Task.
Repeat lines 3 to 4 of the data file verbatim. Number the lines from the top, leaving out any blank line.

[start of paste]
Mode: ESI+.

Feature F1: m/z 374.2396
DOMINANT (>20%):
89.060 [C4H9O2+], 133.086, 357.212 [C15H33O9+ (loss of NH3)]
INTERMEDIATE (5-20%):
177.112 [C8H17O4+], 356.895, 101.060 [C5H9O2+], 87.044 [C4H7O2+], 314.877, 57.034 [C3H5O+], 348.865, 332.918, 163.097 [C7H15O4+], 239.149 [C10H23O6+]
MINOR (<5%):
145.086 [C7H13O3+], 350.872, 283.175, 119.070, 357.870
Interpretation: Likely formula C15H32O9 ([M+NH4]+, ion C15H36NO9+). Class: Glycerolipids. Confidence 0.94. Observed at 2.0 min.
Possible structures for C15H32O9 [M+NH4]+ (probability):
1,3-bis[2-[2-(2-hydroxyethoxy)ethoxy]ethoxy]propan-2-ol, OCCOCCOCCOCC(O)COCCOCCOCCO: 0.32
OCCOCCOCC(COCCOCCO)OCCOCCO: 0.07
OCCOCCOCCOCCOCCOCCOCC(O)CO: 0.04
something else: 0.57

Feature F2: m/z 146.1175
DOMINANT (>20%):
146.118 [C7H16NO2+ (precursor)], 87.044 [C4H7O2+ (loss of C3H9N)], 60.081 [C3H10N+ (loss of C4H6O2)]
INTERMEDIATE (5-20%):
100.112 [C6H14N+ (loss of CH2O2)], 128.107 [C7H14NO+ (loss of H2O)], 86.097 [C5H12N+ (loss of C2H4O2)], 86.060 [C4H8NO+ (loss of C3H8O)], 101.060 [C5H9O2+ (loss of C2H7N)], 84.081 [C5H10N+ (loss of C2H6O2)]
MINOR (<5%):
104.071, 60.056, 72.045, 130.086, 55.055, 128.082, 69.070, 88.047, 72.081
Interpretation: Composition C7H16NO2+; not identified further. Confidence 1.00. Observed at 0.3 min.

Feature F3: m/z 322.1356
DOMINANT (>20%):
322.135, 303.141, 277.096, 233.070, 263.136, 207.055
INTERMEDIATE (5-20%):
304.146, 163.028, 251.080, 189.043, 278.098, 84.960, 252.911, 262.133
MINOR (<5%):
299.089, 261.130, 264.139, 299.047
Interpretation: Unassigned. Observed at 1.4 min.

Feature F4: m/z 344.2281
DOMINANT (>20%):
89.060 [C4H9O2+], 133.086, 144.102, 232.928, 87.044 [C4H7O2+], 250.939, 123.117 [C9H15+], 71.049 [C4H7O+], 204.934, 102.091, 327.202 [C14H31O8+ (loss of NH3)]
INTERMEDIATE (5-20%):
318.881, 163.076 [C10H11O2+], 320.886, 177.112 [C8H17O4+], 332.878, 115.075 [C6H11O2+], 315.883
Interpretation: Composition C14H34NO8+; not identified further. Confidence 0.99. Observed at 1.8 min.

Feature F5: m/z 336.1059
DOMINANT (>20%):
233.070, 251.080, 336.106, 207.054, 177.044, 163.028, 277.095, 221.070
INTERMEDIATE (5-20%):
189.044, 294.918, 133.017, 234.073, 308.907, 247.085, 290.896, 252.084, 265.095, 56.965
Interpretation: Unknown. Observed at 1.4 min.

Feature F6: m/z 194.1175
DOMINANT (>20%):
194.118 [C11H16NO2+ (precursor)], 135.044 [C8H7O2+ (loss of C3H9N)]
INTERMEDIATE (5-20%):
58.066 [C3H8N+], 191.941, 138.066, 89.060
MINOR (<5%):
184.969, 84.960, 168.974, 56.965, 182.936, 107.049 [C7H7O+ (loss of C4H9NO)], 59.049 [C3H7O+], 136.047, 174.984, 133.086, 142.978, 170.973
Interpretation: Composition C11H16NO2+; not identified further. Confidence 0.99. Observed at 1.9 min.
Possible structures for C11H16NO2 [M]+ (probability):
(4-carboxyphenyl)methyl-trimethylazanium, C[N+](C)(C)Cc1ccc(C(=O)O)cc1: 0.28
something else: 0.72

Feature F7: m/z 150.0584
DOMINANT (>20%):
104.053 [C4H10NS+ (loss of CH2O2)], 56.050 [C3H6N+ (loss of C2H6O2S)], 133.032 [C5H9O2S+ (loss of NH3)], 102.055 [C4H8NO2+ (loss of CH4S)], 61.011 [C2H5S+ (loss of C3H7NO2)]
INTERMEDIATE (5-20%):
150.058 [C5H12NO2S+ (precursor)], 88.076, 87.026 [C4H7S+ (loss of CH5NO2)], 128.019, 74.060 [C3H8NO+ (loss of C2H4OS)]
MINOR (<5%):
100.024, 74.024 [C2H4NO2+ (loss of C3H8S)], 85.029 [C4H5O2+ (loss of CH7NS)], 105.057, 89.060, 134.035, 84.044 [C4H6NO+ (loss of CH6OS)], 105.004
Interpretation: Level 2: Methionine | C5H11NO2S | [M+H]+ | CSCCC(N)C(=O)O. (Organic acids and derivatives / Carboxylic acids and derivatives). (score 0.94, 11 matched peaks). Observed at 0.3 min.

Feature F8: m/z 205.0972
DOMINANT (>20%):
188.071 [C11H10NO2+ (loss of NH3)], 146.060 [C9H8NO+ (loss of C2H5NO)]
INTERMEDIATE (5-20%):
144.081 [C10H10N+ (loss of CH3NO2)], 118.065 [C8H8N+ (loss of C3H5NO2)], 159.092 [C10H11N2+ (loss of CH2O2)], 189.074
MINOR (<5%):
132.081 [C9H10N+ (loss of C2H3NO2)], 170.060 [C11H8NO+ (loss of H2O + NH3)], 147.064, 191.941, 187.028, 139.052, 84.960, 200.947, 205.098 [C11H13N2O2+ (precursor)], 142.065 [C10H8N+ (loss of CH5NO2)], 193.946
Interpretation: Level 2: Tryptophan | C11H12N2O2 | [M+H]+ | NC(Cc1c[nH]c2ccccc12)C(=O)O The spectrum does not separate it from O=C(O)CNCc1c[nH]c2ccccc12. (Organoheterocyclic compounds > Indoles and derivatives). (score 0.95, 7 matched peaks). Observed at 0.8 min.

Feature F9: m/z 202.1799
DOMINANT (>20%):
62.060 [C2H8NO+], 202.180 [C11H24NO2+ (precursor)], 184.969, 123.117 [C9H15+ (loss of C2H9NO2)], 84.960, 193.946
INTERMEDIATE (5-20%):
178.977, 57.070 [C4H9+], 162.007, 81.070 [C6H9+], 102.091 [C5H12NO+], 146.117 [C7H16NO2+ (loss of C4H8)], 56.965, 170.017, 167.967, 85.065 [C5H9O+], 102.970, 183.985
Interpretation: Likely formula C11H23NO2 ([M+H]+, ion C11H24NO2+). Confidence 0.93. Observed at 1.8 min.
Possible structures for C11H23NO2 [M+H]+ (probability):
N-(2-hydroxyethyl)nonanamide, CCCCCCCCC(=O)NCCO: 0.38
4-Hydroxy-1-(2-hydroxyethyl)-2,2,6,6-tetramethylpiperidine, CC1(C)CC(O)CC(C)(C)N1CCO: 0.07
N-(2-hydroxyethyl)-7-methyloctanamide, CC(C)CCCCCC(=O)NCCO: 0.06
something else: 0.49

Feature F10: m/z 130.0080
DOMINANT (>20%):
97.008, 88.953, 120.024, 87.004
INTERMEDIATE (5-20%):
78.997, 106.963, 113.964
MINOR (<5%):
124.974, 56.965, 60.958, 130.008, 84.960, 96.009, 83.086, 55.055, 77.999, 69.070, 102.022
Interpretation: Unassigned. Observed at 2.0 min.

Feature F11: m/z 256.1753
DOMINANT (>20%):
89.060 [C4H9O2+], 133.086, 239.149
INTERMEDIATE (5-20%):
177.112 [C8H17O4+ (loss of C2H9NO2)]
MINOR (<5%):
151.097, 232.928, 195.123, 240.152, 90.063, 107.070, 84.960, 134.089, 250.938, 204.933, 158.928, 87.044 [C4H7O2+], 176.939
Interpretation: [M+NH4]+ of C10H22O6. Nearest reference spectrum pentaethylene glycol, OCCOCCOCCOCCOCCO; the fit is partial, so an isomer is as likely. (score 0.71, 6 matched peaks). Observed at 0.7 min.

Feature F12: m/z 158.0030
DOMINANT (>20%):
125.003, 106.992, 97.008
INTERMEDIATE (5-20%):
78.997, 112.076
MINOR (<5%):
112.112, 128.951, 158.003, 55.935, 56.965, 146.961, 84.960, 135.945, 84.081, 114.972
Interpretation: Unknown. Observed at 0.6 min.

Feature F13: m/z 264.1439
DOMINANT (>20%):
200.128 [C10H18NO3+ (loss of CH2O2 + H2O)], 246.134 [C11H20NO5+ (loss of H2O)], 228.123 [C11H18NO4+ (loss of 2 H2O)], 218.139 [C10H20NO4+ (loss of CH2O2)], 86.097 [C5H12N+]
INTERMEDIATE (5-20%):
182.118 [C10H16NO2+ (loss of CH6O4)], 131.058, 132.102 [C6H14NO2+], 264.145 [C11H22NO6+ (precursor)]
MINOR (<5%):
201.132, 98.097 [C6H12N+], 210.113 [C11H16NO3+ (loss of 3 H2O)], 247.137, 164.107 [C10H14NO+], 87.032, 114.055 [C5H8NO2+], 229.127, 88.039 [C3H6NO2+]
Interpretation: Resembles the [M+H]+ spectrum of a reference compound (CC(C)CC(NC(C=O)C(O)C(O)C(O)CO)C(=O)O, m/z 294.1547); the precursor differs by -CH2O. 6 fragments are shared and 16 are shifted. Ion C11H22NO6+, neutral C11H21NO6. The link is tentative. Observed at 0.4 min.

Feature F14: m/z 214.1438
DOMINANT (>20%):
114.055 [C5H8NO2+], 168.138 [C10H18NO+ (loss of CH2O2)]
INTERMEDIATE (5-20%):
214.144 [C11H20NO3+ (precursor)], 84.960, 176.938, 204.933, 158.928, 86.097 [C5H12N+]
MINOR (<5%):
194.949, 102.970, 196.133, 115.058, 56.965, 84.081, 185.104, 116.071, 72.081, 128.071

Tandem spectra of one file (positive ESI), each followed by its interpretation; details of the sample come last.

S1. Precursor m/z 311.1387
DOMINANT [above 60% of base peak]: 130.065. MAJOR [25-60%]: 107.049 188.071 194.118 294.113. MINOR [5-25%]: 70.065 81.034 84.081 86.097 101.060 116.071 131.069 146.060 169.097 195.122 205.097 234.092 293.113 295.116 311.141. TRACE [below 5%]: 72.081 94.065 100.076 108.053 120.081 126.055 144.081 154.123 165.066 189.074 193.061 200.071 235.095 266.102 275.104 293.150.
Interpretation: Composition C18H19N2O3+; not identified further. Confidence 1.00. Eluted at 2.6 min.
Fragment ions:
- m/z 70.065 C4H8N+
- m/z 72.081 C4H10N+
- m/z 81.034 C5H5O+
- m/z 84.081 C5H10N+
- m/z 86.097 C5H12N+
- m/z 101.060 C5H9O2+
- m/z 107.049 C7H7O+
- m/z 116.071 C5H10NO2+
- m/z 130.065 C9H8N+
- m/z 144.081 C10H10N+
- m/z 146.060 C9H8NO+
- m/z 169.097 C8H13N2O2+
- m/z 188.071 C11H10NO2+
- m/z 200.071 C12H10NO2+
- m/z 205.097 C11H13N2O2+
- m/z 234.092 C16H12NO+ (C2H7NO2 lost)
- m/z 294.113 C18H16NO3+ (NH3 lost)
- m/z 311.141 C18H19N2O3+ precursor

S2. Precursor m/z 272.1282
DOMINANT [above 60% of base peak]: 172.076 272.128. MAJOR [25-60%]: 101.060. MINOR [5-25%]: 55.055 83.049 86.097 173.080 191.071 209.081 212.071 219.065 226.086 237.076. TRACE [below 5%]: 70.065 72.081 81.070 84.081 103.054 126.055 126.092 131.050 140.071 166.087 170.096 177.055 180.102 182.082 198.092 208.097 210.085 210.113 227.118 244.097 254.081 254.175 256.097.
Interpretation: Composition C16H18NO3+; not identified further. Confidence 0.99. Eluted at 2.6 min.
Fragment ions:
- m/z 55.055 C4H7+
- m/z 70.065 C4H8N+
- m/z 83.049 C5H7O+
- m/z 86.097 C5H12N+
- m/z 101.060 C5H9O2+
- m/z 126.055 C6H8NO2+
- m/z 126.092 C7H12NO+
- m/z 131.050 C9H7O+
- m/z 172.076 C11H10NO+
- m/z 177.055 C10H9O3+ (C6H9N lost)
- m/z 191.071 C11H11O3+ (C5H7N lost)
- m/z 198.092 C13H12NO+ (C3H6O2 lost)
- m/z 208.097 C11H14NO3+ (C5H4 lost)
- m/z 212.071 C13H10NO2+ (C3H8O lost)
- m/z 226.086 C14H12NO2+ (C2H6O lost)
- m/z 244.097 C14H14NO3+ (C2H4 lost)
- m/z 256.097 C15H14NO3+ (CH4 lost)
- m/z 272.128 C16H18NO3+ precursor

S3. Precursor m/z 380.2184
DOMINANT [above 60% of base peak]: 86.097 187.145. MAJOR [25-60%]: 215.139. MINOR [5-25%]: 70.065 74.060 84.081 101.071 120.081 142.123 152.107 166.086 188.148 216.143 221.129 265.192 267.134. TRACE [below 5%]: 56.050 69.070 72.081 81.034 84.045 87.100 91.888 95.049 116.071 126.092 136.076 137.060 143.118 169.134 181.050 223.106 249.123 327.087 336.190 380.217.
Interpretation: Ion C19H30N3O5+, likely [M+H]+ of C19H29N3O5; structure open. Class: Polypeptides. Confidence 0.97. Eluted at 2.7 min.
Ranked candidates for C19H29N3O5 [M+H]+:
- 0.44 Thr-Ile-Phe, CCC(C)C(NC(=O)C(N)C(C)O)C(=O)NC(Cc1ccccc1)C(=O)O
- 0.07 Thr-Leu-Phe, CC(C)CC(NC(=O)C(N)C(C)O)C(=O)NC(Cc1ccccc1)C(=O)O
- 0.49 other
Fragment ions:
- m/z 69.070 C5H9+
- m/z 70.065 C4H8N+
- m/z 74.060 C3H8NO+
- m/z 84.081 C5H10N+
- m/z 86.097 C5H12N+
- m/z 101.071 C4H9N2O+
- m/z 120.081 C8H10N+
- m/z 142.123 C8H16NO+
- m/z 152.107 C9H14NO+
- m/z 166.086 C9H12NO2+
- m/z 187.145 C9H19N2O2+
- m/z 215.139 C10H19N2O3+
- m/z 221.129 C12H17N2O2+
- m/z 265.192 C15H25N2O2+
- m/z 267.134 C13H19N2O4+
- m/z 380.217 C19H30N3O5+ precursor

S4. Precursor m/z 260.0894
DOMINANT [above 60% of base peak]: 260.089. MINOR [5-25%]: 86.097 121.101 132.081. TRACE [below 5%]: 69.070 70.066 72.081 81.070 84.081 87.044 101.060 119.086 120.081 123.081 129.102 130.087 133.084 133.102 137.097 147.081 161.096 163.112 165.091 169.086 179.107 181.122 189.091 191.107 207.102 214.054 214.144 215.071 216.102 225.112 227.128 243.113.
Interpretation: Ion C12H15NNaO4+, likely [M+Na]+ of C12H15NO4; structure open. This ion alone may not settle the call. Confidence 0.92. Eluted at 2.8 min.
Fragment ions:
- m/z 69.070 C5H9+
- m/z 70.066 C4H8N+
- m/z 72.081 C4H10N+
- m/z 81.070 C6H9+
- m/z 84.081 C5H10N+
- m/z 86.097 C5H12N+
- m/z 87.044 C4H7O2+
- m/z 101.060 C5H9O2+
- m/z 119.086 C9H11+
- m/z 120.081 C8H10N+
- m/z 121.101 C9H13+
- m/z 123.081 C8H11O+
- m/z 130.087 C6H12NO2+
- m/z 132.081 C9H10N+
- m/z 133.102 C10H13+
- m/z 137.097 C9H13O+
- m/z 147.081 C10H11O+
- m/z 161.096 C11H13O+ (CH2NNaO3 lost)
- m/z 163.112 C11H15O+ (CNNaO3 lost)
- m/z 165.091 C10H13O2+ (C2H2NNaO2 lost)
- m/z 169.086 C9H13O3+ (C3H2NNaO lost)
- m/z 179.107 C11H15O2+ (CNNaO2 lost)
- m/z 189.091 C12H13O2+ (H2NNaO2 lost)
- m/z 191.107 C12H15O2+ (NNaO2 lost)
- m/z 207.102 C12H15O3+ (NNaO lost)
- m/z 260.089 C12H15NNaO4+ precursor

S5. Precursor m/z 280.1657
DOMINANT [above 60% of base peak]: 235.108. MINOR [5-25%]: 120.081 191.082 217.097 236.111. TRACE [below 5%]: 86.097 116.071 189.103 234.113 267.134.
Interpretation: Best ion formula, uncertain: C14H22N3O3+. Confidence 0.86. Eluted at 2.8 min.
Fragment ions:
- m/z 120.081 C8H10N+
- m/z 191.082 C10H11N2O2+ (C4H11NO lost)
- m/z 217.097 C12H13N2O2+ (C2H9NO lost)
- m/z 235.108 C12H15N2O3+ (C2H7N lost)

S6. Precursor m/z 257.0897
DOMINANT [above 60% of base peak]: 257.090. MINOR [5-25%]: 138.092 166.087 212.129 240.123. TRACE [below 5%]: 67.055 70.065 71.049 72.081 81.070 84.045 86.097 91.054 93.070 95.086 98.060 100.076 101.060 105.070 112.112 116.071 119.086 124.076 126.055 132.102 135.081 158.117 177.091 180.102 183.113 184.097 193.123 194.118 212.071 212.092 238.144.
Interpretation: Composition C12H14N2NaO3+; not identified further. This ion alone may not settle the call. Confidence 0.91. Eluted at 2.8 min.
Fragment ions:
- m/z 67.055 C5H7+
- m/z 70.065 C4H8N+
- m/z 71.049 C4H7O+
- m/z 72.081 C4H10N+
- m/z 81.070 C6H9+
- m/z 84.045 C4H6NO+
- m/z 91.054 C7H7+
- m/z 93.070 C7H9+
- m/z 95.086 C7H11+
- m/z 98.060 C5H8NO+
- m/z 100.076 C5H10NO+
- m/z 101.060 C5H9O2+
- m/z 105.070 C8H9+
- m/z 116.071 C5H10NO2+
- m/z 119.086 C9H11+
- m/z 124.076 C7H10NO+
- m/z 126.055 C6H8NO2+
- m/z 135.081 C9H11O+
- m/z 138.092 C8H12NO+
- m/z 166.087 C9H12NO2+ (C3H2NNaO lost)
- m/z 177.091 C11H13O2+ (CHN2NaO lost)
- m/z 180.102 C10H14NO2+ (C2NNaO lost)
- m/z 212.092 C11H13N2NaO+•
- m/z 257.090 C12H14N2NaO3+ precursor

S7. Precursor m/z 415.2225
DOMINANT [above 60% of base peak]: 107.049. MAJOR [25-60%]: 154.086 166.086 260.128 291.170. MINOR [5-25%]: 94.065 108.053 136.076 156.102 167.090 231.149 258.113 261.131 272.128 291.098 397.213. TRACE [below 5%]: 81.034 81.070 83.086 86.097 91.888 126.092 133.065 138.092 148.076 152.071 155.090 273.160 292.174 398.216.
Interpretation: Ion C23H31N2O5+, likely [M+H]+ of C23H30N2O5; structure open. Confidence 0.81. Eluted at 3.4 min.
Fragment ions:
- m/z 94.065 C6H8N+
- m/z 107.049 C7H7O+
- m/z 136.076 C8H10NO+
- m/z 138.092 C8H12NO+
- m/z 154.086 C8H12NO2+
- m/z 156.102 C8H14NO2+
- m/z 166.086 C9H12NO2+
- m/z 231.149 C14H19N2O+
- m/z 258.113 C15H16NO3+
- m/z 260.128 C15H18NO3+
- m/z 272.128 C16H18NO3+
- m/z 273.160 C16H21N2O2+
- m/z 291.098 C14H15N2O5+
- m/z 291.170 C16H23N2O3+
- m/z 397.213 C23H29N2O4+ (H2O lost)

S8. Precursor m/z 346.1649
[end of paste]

DOMINANT (>20%):
89.060 [C4H9O2+], 133.086, 357.212 [C15H33O9+ (loss of NH3)]